Watson Institute for International and Public Affairs
Taubman Center

Steven Teles - Johns Hopkins U: Why Conservatives Are Changing Their Tune on Mass Incarceration

Wednesday, November 12, 2014

12 p.m. – 1 p.m.

Taubman Center for Public Policy and American Institutions, Seminar Room

Starting in the late 1960s, conservatives made getting tough on crime a cornerstone of their political appeal. In the process, they played a key role in the expansion of the American prison system, now by far the most punitive in the Western world. But in the last few years, conservative politicians in the states and national government have begun singing a new tune, offering reforms that include reducing the numbers of Americans under lock and key. This talk will explore the reasons for this change, with a special focus on the role of “identity vouching”-- the strategic use of the reputations of key movement leaders to change party positions.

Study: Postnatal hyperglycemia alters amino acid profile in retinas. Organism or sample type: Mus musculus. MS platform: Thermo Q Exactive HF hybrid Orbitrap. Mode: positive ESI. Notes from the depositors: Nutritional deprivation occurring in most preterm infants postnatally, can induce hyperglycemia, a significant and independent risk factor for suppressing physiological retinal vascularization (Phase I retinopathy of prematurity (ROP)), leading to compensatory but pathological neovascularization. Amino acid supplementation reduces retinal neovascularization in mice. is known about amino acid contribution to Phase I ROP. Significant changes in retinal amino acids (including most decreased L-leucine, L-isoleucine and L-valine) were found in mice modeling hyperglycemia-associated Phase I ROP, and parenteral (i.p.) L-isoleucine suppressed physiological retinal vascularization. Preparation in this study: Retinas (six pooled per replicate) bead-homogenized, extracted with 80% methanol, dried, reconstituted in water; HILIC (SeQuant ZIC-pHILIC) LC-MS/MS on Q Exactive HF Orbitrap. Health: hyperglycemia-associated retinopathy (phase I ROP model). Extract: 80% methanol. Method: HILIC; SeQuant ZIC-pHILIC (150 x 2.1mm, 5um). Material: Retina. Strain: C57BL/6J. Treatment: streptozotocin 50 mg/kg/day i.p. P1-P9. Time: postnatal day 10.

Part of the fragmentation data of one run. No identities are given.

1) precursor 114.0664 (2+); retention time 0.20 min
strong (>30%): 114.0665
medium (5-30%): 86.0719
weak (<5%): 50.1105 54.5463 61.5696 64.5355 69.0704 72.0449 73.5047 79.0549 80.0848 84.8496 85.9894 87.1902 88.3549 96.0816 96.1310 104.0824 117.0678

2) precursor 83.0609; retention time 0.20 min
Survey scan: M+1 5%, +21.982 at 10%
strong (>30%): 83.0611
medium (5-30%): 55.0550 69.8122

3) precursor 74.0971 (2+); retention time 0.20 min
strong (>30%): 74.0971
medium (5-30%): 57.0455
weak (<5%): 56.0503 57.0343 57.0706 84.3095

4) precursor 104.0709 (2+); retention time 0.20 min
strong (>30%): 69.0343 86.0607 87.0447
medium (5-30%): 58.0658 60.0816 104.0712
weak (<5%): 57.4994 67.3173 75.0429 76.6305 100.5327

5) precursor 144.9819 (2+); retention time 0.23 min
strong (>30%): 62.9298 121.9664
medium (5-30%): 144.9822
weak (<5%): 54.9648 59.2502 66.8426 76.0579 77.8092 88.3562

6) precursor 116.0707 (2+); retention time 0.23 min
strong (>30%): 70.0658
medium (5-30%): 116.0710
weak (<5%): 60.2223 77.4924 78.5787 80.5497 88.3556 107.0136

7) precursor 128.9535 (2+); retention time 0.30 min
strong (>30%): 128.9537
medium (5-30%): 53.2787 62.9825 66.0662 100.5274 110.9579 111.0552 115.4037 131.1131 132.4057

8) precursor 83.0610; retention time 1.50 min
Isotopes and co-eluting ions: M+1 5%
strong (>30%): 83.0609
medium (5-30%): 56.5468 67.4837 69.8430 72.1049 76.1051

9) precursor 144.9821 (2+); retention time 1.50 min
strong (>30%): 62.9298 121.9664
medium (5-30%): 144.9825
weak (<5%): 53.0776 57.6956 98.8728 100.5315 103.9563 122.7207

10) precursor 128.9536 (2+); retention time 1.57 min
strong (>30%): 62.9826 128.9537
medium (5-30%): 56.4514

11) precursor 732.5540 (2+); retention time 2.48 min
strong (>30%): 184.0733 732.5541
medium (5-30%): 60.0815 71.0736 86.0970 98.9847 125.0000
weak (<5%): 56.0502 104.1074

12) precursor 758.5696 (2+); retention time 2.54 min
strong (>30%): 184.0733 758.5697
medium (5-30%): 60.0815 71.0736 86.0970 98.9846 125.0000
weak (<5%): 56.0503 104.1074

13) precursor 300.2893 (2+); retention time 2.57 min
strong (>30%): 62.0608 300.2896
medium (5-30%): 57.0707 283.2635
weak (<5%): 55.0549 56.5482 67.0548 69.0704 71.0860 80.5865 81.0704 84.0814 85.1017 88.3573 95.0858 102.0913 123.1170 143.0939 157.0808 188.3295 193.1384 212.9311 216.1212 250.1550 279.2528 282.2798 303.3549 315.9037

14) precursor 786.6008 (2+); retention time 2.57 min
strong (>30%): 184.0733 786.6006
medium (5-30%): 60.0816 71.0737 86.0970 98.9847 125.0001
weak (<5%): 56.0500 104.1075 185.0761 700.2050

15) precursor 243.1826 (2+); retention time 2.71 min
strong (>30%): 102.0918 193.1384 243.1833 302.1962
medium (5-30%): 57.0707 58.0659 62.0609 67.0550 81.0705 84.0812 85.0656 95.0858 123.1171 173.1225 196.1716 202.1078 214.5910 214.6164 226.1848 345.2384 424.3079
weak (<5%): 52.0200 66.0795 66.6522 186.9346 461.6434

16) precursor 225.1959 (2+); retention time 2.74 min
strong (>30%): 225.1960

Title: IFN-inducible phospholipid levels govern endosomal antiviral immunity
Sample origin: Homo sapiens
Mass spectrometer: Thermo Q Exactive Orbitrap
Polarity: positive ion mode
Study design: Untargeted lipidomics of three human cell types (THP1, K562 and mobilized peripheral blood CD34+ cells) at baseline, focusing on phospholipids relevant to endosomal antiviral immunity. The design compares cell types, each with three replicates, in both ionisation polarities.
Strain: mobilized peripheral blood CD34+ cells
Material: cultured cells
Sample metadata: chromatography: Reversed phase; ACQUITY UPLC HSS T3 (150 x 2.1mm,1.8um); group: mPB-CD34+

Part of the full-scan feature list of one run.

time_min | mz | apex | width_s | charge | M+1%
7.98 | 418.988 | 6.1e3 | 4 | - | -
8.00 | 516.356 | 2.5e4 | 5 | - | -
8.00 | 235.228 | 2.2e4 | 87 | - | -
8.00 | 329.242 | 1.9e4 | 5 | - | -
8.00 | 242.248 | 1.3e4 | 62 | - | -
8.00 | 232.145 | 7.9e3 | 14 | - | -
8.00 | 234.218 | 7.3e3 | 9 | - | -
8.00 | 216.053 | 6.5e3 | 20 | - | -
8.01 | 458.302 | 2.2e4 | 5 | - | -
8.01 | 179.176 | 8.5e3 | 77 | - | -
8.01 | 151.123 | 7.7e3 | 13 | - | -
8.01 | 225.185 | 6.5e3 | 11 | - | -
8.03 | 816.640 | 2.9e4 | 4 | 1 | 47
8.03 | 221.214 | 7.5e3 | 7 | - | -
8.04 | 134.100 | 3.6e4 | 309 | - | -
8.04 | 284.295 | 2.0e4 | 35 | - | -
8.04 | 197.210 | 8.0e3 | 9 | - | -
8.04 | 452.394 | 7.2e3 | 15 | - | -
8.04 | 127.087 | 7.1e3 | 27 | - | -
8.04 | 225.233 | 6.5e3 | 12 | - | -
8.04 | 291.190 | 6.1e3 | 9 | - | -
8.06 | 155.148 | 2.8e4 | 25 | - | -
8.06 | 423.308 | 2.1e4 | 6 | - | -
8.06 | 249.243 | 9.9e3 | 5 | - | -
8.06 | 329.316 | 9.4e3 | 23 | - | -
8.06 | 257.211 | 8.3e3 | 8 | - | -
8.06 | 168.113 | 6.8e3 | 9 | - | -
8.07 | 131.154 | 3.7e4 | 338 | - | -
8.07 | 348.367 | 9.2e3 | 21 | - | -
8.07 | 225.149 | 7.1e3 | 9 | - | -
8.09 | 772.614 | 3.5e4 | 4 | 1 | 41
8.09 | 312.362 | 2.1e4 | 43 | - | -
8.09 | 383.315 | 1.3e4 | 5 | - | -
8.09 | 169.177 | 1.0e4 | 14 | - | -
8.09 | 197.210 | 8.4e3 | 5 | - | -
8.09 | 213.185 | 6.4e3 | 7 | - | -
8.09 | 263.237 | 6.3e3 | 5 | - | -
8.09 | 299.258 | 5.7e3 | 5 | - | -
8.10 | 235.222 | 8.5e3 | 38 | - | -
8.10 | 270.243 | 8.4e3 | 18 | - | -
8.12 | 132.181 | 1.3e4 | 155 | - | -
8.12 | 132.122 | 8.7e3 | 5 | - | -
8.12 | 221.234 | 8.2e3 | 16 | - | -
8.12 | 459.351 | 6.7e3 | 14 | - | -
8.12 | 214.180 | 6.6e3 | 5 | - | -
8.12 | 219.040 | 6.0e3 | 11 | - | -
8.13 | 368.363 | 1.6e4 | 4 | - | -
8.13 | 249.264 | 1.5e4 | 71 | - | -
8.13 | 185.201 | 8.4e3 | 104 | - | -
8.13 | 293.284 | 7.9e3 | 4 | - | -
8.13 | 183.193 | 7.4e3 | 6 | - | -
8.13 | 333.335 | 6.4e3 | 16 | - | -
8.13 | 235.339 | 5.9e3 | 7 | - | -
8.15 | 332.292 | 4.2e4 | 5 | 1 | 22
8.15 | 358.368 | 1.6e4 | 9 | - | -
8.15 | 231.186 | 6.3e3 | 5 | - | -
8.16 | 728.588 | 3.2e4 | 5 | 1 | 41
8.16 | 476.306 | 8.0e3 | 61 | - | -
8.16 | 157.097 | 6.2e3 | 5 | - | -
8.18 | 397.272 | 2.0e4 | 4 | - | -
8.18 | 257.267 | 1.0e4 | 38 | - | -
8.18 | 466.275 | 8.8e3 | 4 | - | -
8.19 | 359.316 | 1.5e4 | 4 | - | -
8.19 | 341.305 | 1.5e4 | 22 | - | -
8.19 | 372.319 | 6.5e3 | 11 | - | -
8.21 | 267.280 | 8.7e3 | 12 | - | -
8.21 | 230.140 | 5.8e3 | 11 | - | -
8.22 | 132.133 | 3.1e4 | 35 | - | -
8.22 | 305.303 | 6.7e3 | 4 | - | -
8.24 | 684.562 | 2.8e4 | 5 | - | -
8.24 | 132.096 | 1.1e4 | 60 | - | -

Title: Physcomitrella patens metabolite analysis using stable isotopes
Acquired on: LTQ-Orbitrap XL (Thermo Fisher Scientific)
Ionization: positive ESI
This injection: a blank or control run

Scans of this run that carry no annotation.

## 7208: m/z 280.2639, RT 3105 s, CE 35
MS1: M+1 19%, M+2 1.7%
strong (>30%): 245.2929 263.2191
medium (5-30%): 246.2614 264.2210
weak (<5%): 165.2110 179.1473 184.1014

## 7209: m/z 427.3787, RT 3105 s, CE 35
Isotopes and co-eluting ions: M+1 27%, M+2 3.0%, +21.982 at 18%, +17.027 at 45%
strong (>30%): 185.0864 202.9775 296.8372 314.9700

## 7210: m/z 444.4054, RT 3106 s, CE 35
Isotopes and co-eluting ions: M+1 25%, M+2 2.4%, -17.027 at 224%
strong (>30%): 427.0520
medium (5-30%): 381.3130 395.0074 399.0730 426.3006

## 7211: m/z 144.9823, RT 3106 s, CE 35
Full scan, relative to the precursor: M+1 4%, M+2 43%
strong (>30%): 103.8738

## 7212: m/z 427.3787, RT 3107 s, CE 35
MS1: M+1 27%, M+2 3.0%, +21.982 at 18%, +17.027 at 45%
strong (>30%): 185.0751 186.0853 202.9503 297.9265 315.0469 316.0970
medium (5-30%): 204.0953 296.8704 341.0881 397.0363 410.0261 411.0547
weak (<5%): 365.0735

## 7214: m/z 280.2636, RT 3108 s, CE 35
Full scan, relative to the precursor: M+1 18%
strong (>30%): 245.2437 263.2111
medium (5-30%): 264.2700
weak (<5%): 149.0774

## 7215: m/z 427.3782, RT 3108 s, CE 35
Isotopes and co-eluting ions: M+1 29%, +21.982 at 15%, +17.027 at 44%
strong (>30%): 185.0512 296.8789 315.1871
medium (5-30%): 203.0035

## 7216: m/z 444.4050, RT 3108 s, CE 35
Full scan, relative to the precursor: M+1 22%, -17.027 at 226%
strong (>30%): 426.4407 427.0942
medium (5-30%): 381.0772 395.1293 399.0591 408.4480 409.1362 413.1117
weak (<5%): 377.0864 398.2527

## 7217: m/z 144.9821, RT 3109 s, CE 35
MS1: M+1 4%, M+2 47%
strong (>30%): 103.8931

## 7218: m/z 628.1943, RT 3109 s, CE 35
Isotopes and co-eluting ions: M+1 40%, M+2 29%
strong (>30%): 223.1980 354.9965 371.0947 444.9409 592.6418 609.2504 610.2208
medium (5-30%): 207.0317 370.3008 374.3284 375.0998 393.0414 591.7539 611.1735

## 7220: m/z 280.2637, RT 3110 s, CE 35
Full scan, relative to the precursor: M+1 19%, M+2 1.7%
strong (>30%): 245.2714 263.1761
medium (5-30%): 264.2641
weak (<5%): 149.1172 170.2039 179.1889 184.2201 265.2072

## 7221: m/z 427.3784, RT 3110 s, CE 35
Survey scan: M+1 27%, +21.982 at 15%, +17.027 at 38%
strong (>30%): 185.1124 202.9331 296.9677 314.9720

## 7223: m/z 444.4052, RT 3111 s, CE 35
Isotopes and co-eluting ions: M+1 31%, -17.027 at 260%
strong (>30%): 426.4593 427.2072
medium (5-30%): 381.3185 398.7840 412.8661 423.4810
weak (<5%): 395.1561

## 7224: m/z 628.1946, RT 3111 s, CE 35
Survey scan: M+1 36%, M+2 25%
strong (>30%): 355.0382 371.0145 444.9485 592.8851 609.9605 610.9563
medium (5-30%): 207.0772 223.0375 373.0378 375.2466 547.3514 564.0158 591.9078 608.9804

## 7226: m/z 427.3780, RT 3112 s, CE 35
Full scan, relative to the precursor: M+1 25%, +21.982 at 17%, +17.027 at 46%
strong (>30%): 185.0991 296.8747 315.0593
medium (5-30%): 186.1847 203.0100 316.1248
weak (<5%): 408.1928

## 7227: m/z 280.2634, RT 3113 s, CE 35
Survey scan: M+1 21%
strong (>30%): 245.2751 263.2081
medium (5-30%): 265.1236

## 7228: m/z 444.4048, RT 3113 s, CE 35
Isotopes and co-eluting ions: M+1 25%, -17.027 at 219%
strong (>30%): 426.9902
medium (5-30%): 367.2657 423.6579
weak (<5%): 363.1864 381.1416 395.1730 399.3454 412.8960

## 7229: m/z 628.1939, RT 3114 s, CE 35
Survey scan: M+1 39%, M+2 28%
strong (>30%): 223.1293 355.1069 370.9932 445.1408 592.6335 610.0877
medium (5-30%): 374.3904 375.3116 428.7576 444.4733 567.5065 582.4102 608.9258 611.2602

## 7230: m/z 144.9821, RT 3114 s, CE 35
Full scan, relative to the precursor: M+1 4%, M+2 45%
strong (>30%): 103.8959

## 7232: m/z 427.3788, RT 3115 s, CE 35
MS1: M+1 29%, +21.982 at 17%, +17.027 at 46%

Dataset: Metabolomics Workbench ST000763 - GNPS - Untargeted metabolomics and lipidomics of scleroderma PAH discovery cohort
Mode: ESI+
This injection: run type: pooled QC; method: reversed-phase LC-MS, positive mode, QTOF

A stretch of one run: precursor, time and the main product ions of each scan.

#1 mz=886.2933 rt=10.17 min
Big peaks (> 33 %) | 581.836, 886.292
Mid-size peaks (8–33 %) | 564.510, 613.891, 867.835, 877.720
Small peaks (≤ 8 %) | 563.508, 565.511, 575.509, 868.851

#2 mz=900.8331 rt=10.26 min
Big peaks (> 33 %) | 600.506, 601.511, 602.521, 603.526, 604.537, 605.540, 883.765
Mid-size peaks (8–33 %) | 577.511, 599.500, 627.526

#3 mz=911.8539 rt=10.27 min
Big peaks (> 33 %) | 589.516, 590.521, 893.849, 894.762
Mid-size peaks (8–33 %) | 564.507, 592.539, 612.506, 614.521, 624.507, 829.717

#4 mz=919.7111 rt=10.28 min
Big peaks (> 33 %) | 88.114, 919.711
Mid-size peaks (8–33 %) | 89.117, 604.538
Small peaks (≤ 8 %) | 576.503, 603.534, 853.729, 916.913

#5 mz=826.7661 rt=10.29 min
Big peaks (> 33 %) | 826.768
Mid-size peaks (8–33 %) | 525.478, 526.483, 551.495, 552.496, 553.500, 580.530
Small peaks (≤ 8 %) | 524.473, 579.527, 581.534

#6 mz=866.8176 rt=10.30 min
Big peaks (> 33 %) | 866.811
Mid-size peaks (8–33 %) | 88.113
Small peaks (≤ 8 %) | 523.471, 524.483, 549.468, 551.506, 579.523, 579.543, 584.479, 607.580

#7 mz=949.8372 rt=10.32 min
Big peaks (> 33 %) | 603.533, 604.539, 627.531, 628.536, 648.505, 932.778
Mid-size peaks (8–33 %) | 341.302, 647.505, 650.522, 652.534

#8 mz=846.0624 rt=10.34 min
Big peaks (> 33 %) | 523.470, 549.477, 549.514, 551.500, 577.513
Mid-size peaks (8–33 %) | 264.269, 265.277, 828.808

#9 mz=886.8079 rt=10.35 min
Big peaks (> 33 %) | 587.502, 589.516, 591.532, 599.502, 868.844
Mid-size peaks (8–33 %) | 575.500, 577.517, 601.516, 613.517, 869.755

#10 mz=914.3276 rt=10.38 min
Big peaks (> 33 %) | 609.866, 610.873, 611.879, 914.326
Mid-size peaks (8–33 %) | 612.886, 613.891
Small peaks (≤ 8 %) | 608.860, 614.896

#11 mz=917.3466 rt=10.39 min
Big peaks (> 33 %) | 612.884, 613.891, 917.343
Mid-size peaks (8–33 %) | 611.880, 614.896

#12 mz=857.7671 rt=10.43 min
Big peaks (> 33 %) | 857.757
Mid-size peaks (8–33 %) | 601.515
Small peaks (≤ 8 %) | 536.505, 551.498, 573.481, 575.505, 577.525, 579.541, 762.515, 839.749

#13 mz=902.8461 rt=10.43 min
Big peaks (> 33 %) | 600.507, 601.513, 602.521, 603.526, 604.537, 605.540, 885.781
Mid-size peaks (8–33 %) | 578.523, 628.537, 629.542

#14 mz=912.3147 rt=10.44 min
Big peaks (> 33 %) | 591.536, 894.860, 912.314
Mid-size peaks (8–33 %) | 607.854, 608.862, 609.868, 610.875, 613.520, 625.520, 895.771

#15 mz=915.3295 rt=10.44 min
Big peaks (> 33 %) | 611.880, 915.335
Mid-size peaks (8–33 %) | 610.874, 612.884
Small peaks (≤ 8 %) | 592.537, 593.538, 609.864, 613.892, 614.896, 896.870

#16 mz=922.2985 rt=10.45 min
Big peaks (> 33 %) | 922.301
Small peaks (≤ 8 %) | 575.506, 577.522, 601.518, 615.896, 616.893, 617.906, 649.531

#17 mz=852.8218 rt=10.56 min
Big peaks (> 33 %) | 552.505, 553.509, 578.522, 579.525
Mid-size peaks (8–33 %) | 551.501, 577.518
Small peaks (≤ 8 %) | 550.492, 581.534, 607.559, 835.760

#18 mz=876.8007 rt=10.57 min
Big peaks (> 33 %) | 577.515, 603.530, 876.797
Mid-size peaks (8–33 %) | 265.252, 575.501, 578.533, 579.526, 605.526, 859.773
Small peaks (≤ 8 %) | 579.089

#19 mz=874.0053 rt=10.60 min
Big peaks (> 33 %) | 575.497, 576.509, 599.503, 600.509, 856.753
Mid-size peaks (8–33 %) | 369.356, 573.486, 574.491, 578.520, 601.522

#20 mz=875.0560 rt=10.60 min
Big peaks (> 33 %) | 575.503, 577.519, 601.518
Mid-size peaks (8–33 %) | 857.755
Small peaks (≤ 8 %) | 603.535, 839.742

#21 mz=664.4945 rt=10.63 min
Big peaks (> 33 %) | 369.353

Steven Teles is associate professor of political science at Johns Hopkins University. He is the author of  The Rise of the Conservative Legal Movement (Princeton, 2008) and Whose Welfare: AFDC and Elite Politics (Kansas, 1996), and the co-editor of Conservatism and American Political Development" (Oxford, 2009) and Ethnicity, Social Mobility and Public Policy (Cambridge, 2005). He is currently at work on two books, one on the transformation of American foundations over the last half century, and the other on conservatives’ changing positions on criminal justice.